BEIJING Chinese drug regulators granted conditional approval to Shanghai Green Valley (Group) Co. Ltd.'s marine-derived oligosaccharide, GV-971, to treat Alzheimer's disease (AD), but required further trials to prove the drug's efficacy after marketing.
The drug is expected to be available in China by the end of this year, according to Green Valley. The drugmaker also plans to submit an NDA in selected countries following the China launch, supported by data from a multicenter global phase III trial with sites in the U.S., Europe and Asia that is to begin in early 2020.
GV-971 is said to be the world's first multitargeting carbohydrate-based drug for treating AD. It is an anti-amyloid oligosaccharide drug extracted from brown algae and is considered innovative given its mechanism of action.
Unlike other monoclonal antibodies that typically target limited sites of the amyloid beta species, GV-971 can bind to multiple amyloid beta regions and in its different states and thus inhibit amyloid beta aggregation and destabilize aggregated fibrils into monomeric nontoxic forms. It inhibits neuroinflammation by harnessing the amino acid metabolism.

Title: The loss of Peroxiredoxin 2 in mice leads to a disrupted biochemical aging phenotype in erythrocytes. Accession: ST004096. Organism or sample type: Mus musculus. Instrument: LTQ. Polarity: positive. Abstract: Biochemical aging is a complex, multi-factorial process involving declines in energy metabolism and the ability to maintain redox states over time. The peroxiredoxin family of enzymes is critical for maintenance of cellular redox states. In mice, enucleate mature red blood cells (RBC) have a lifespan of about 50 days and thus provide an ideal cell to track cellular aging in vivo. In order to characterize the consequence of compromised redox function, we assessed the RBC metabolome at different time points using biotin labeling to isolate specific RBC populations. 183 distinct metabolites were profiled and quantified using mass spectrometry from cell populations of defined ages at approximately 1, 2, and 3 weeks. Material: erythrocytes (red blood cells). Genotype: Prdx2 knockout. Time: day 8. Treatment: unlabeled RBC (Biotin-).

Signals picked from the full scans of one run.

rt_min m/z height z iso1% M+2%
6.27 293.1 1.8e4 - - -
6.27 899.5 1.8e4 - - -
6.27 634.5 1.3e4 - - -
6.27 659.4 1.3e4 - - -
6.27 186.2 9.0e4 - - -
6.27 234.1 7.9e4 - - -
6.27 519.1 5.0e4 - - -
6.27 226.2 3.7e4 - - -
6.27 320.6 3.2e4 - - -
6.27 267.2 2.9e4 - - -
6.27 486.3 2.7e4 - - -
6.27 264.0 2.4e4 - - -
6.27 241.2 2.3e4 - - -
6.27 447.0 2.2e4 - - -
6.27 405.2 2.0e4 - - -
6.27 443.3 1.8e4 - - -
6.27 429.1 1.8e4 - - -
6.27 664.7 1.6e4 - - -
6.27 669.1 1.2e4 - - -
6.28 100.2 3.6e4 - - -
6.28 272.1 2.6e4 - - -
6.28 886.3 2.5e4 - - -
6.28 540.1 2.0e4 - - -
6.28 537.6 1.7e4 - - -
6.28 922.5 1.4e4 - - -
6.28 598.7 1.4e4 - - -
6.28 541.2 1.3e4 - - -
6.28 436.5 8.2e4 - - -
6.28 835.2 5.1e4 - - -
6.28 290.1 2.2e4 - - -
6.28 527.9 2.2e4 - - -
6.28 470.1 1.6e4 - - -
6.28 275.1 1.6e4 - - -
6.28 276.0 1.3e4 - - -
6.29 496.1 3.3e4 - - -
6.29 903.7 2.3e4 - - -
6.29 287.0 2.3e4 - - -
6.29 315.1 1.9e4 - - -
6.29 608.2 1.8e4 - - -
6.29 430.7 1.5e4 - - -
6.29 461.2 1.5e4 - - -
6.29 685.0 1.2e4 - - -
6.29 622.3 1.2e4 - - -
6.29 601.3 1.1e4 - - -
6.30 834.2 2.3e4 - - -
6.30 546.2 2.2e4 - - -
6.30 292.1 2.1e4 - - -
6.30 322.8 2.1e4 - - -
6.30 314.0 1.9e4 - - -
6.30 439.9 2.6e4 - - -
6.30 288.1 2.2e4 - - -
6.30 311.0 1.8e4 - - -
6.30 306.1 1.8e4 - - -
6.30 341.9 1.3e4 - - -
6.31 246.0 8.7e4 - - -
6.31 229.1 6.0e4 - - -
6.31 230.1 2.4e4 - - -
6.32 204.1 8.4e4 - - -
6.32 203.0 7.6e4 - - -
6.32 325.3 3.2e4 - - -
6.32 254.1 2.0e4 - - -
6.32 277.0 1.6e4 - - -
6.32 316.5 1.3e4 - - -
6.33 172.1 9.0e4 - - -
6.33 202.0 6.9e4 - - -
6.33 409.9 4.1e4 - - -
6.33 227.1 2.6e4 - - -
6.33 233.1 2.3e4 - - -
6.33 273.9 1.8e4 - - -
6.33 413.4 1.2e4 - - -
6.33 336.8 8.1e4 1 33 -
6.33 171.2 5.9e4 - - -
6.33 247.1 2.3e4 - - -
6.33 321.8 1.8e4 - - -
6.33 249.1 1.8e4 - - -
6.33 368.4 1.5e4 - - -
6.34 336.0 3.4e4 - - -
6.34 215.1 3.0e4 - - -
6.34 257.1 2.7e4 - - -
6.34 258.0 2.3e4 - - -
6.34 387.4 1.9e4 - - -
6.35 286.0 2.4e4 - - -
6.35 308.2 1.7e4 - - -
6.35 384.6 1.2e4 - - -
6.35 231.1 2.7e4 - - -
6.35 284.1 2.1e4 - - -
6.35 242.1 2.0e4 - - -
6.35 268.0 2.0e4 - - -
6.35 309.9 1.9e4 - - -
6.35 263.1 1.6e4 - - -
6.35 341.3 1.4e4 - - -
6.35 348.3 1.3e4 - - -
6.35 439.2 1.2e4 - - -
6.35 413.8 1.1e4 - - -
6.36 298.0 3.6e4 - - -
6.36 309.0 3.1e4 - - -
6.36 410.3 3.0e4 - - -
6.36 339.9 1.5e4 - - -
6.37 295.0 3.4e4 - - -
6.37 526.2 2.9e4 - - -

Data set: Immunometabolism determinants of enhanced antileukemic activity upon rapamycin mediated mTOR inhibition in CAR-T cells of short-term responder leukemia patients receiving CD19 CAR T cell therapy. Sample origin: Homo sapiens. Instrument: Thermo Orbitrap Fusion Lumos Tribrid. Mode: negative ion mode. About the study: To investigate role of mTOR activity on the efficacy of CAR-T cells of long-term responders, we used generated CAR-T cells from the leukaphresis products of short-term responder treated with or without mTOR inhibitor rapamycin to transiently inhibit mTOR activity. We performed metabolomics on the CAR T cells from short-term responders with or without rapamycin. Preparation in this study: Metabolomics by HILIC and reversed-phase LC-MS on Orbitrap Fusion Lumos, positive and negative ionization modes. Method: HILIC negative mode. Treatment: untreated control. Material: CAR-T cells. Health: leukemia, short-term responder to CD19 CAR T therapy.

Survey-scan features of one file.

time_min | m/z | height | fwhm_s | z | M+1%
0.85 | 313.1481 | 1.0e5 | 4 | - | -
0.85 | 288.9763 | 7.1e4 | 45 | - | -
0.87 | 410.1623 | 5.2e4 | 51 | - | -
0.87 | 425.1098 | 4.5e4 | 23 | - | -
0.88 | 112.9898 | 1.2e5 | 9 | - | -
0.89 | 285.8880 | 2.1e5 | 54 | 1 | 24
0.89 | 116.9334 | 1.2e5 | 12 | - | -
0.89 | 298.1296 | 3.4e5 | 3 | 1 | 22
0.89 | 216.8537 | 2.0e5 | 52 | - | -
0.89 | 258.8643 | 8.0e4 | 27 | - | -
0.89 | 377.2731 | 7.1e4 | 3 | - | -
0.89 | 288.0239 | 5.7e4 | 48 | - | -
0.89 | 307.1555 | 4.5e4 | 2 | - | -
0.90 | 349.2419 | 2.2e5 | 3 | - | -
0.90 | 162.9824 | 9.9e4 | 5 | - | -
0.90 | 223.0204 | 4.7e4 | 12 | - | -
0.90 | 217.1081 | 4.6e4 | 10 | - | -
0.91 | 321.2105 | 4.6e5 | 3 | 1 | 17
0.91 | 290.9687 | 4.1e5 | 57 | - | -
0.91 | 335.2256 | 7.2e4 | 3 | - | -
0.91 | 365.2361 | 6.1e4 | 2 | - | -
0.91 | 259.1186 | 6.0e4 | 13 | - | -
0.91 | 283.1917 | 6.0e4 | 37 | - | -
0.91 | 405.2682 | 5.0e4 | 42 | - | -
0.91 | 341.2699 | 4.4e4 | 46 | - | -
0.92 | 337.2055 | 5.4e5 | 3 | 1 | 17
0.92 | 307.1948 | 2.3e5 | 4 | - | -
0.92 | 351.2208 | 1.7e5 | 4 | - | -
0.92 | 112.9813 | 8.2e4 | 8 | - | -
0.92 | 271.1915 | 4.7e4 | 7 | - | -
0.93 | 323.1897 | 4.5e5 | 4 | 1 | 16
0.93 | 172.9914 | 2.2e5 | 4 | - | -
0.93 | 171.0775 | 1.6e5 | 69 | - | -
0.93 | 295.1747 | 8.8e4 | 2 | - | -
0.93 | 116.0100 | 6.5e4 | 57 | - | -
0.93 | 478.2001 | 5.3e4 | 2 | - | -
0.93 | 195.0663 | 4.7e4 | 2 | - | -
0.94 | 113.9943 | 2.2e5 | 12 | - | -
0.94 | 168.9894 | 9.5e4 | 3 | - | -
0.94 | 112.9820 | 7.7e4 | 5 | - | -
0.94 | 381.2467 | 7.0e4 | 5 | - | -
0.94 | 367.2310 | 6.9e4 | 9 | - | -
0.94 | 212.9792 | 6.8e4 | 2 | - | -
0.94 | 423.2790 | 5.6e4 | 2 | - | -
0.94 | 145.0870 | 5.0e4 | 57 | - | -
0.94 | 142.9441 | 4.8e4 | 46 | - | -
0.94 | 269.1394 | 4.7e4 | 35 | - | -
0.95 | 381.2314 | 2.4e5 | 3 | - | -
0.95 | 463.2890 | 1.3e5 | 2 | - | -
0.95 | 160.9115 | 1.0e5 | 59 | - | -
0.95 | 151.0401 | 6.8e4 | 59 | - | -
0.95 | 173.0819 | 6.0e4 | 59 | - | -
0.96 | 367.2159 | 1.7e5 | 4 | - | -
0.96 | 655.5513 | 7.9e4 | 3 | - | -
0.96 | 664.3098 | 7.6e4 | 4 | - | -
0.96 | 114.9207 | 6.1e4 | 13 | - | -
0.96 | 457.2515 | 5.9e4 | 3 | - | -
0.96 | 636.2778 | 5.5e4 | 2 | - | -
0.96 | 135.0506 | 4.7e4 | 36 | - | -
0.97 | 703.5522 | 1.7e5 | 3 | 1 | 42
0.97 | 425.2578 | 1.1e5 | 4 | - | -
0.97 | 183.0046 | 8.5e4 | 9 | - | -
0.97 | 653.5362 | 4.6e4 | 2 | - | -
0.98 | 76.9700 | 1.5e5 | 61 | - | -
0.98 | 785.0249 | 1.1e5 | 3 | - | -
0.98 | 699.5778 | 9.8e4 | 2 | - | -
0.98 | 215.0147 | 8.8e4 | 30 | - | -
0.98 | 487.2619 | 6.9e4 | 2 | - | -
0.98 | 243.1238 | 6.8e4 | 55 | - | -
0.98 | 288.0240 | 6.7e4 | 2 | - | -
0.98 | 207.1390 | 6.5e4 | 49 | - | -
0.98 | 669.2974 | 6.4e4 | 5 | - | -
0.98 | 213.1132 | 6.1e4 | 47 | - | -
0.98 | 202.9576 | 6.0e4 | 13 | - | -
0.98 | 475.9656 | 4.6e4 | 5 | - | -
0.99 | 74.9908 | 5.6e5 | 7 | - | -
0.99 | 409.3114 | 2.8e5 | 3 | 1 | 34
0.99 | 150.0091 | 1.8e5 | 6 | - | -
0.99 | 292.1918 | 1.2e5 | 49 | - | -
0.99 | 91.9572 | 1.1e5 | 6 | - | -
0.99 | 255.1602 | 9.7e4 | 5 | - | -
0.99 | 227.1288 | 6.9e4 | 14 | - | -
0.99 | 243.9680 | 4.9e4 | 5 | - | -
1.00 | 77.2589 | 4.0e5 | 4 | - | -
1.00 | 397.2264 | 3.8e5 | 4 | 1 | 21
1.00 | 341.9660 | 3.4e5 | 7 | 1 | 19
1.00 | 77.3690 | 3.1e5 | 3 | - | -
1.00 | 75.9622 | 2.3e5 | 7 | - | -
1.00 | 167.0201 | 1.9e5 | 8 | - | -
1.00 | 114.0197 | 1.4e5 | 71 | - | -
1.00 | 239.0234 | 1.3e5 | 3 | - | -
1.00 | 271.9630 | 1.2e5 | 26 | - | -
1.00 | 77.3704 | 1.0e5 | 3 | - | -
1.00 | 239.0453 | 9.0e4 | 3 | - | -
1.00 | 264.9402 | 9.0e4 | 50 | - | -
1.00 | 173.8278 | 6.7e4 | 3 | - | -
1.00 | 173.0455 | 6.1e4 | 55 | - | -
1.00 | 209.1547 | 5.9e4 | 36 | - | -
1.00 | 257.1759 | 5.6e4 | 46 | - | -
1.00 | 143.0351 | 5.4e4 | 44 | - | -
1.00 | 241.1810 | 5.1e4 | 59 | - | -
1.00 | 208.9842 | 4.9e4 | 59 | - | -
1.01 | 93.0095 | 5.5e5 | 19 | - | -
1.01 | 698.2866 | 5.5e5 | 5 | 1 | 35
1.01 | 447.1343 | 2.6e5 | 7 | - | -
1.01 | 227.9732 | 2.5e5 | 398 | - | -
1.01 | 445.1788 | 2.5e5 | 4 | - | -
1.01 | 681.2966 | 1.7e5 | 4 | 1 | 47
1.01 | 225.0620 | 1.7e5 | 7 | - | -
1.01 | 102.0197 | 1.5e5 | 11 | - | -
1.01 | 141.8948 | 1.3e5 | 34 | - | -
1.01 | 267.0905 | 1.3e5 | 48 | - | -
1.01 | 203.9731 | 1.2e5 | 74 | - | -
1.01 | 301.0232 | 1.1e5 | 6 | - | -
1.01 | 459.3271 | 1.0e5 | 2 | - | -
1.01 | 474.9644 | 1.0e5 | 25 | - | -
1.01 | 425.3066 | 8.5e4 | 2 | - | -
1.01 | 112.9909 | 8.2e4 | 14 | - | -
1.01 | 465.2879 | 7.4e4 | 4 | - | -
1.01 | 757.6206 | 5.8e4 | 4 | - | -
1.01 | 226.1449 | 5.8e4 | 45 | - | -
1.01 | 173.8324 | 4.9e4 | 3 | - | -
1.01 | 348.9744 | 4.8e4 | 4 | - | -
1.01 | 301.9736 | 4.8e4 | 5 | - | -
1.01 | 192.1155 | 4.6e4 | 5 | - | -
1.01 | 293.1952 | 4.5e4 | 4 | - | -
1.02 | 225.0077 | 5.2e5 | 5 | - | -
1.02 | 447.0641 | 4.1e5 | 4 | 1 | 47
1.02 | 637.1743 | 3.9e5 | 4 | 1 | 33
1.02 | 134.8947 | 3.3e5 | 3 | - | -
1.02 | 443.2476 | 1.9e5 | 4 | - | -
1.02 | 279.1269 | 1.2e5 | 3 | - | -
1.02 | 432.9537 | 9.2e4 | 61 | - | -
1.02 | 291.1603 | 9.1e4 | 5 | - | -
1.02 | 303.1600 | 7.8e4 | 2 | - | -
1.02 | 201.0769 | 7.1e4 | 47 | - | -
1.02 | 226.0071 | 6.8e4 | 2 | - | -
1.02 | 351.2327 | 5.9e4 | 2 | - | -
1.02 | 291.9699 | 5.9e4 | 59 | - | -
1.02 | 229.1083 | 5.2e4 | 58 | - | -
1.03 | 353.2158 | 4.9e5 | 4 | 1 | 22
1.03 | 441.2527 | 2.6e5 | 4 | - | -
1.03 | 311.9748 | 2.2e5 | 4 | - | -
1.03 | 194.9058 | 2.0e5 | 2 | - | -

"Our study found that AD is triggered by the imbalance of gut microbiota, which leads to the inflammation of peripheral immune cells that are concentrated in the brain," said Geng Meiyu, lead researcher of GV-971, during a biotech conference in Suzhou in September. "Neuroinflammation then results in the development of AD."
For now, GV-971 is approved, with conditions, in China for the treatment of mild to moderate Alzheimer's disease and for improving cognitive function, after Green Valley said it had hit phase III endpoints. That multicenter, randomized, double-blind, placebo-controlled, parallel-group study randomized 818 patients to receive either GV-971 450 mg twice per day by oral administration or a placebo for a treatment period of 36 weeks.
The subjects were between the ages of 50 and 85. They met clinical criteria for mild to moderate AD, had MMSE scores of 11-26, and MRI evidence included medial temporal lobe atrophy visual rating scale (MTA) grade ≥2, Fazekas scale for white matter lesions grade <3, no more than two lacunar infarction lesions and no lacunar infarction lesions in the key brain regions.
The primary efficacy endpoint was the change from baseline to week 36 on the ADAS-Cog 12, which is a standard cognitive measure commonly used in AD studies. The secondary efficacy endpoints included the change from baseline to week 36 on CIBIC plus, ADCS-ADL and NPI. The safety evaluation includes AE, laboratory assessment, vital signs, ECGs and physical examinations.
Green Valley said trial results demonstrated that GV-971 statistically improved cognitive function in mild to moderate AD patients as early as week four, and the benefit was sustained at each follow-up assessment visit.
"The mean difference between GV-971 and placebo groups in ADAS-Cog12 Score was 2.54 (p< 0.0001), with sustained efficacy from the first month of treatment to the end of nine months of treatment," Green Valley said.